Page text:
Saturday, February 26, 2005

The Next Generation of Politics


Every generation goes through the vanity that they have discovered something truly unique. In some cases, the belief is renewed that the new generation has found a new truth. Sometimes it's even true.

I think we've reached that place in American Politics again. Reading through Craig Shirley's book about the 1976 Republican primary race, "Reagan's Revolution", I was struck by Shirley's insights - and his mistakes, as well. Comes with perspective, that.

There is a lot of talk right now about the Democrats being at a crossroads. That's true; the Democrats have been losing every level I can see for the better part of the last ten years. They have not won the White House since 1996, and have not had a majority Popular Vote in a Presidential race since 1976. They have lost control of both the House of Representatives and the Senate, and continue to lose both proportion of the Congress, and relevance in their participation. It is not unreasonable to say the Democratic Party is in crisis.

The same is true of the Republican Party, however. Even with the majority control in Congress, there is doubt about the fate of some major initiatives, as some Republicans refuse to follow the leadership. The "big tent" philosophy of the GOP means that they do not always have the votes to follow through.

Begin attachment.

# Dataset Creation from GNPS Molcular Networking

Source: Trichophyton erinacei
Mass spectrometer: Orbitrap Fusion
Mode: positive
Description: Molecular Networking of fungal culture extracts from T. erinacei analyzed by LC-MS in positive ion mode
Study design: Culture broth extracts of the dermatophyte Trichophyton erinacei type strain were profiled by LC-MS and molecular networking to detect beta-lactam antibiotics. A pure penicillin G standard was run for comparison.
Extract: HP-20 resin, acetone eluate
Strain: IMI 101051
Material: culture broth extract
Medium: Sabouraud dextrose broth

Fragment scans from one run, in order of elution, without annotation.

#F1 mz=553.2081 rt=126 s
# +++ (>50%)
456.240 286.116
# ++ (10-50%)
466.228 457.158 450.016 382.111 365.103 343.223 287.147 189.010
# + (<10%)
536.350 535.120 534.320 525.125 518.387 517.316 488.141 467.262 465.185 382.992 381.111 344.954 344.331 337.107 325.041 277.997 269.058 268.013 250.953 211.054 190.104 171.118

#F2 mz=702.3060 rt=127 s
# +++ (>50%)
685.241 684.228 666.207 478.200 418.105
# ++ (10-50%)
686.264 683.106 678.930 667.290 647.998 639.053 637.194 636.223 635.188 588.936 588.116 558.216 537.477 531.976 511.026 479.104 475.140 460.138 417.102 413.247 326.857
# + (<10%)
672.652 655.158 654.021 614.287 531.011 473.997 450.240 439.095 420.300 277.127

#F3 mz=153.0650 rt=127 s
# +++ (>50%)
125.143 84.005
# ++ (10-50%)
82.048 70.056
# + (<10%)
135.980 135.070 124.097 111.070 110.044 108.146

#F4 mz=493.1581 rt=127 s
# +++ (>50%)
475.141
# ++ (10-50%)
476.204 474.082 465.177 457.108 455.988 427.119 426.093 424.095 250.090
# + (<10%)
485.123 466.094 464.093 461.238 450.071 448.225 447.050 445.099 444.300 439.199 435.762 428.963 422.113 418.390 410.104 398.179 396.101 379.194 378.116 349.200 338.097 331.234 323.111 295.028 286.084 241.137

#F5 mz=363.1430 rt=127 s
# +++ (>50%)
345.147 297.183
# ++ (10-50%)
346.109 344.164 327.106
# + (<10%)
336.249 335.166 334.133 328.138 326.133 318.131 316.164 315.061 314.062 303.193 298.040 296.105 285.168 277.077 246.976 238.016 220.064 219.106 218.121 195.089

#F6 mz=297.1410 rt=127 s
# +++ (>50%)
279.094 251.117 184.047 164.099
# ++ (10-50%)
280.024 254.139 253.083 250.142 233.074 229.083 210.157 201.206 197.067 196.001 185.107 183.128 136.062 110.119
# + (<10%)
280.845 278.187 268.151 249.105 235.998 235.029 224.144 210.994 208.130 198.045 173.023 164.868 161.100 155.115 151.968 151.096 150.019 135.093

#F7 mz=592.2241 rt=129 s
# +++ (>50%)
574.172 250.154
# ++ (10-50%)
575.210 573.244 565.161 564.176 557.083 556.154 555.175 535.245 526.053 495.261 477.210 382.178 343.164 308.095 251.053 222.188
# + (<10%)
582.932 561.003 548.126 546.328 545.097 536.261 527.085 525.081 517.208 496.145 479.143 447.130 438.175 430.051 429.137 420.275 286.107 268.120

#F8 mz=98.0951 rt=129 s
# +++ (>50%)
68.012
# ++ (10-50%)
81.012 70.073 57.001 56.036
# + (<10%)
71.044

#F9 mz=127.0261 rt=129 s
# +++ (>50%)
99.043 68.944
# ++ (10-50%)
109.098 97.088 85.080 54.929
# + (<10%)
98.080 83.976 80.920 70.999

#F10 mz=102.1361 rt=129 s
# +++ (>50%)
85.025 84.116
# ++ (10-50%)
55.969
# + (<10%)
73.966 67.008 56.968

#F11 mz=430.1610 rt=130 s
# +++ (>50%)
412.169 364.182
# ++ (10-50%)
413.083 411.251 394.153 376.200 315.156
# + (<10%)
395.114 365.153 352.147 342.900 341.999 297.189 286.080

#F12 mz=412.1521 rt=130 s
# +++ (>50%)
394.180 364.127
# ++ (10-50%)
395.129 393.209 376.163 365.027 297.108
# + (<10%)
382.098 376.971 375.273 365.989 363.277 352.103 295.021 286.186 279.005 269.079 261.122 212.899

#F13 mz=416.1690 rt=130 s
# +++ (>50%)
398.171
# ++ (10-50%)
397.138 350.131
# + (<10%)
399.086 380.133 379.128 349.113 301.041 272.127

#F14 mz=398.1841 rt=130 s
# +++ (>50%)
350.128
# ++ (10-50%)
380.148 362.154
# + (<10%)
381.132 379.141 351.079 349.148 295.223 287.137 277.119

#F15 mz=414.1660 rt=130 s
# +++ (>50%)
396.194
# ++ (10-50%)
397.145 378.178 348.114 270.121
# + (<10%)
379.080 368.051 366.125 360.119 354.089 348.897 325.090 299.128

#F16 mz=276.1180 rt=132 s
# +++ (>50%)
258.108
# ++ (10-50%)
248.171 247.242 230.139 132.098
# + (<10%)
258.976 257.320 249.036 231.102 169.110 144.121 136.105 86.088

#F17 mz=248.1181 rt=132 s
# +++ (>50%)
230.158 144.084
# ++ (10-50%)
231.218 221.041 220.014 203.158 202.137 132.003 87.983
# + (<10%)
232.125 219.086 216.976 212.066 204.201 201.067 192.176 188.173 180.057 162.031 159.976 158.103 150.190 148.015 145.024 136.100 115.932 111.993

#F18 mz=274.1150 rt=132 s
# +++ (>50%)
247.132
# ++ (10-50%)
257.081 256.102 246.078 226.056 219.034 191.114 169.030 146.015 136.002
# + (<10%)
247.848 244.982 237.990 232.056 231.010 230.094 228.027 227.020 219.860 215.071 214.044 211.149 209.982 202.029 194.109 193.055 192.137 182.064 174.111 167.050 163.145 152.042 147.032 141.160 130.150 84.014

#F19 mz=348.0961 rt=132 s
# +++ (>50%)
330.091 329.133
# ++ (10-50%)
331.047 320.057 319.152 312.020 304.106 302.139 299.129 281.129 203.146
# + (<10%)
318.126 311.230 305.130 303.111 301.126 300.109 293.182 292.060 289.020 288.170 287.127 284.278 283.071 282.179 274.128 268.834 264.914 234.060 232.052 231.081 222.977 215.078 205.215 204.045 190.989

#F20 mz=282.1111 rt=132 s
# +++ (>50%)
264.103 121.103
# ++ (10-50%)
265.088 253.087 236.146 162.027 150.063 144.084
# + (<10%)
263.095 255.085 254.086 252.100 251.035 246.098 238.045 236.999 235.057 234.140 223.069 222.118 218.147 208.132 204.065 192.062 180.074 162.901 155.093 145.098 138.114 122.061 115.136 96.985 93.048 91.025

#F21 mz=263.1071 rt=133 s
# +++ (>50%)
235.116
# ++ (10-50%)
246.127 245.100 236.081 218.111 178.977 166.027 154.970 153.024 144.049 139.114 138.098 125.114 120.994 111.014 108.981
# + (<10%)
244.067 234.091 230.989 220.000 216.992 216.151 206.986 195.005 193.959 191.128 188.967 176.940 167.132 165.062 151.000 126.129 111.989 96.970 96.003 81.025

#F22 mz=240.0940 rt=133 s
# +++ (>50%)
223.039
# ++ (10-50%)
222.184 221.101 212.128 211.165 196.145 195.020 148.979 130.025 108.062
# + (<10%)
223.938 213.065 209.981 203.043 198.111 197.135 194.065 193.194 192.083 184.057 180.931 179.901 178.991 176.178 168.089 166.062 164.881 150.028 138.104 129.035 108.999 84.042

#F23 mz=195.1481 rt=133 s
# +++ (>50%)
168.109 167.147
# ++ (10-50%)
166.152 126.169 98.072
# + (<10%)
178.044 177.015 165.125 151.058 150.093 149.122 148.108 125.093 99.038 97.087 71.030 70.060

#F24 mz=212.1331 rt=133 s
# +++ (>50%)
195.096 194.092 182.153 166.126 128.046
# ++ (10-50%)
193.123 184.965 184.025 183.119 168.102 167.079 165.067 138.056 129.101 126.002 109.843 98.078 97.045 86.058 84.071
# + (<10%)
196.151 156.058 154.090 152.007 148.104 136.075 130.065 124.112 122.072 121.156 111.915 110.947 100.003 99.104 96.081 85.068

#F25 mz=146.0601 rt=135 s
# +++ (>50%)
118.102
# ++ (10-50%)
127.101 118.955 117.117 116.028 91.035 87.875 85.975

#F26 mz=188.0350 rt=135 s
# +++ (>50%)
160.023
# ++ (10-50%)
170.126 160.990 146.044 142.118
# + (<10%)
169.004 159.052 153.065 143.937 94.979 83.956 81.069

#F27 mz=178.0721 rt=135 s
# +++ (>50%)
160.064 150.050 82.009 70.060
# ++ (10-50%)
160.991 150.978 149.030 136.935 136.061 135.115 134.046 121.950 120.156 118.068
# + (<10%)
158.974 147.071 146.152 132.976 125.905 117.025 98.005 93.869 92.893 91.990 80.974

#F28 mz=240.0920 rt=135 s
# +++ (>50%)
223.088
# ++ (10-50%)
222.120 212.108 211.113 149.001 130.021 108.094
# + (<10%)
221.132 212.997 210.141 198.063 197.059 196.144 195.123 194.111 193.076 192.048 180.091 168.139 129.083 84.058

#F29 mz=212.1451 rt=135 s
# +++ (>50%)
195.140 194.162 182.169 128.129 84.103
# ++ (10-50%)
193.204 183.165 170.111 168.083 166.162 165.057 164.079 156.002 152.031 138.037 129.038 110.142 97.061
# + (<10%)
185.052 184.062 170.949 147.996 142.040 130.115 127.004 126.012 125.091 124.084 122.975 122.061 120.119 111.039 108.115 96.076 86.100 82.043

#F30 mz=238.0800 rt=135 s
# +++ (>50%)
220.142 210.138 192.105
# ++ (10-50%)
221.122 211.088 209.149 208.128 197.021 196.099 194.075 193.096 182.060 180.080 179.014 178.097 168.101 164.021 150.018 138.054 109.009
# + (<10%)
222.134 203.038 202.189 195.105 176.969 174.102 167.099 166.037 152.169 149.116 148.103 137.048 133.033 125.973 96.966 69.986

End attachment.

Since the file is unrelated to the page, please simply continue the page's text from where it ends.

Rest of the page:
This brings us to the next generation of voters. In addition to the traditional tools, the Internet in general, and Blogs in particular, provide options and research material, as well as in-depth analysis, that was simply never available before.

The question now, is whether people will make use of the tools. Call me cautiously optimistic.

There was a lot of talk in the blogs about Rathergate, but politically, the big event was the Trent Lott scandal. Blogs wouldn't let Lott skate on what was a relatively small mis-statement. I don't think, personally, that Lott should have stepped down as a result, but there is no question the blogs had an unexpected impact, and politicians now realize they can not afford to ignore the trend. Most Congressmen at least make an effort to be available by email and website, and while most are still unable to communicate effectiovely with blogs (preferring the comfort zone of their Old Media habits, even though the OM reaches a smaller and smaller audience), the smart ones are learning to make their positions clear on the Web.

On the other end, both Democrats and Republicans have greatly improved their grass roots organizations. Groups which used to be productive only in fund-raising are much, much better at getting information out, and in energizing their base, a fundamental reason turnout was drastically up in the 2004 elections. Of course, that means now that in addition to getting mailers about the parties, you will be a lot more likely to get emails from the parties, but this will also be more likely from the local and county level. At least, that's my prediction for the next development.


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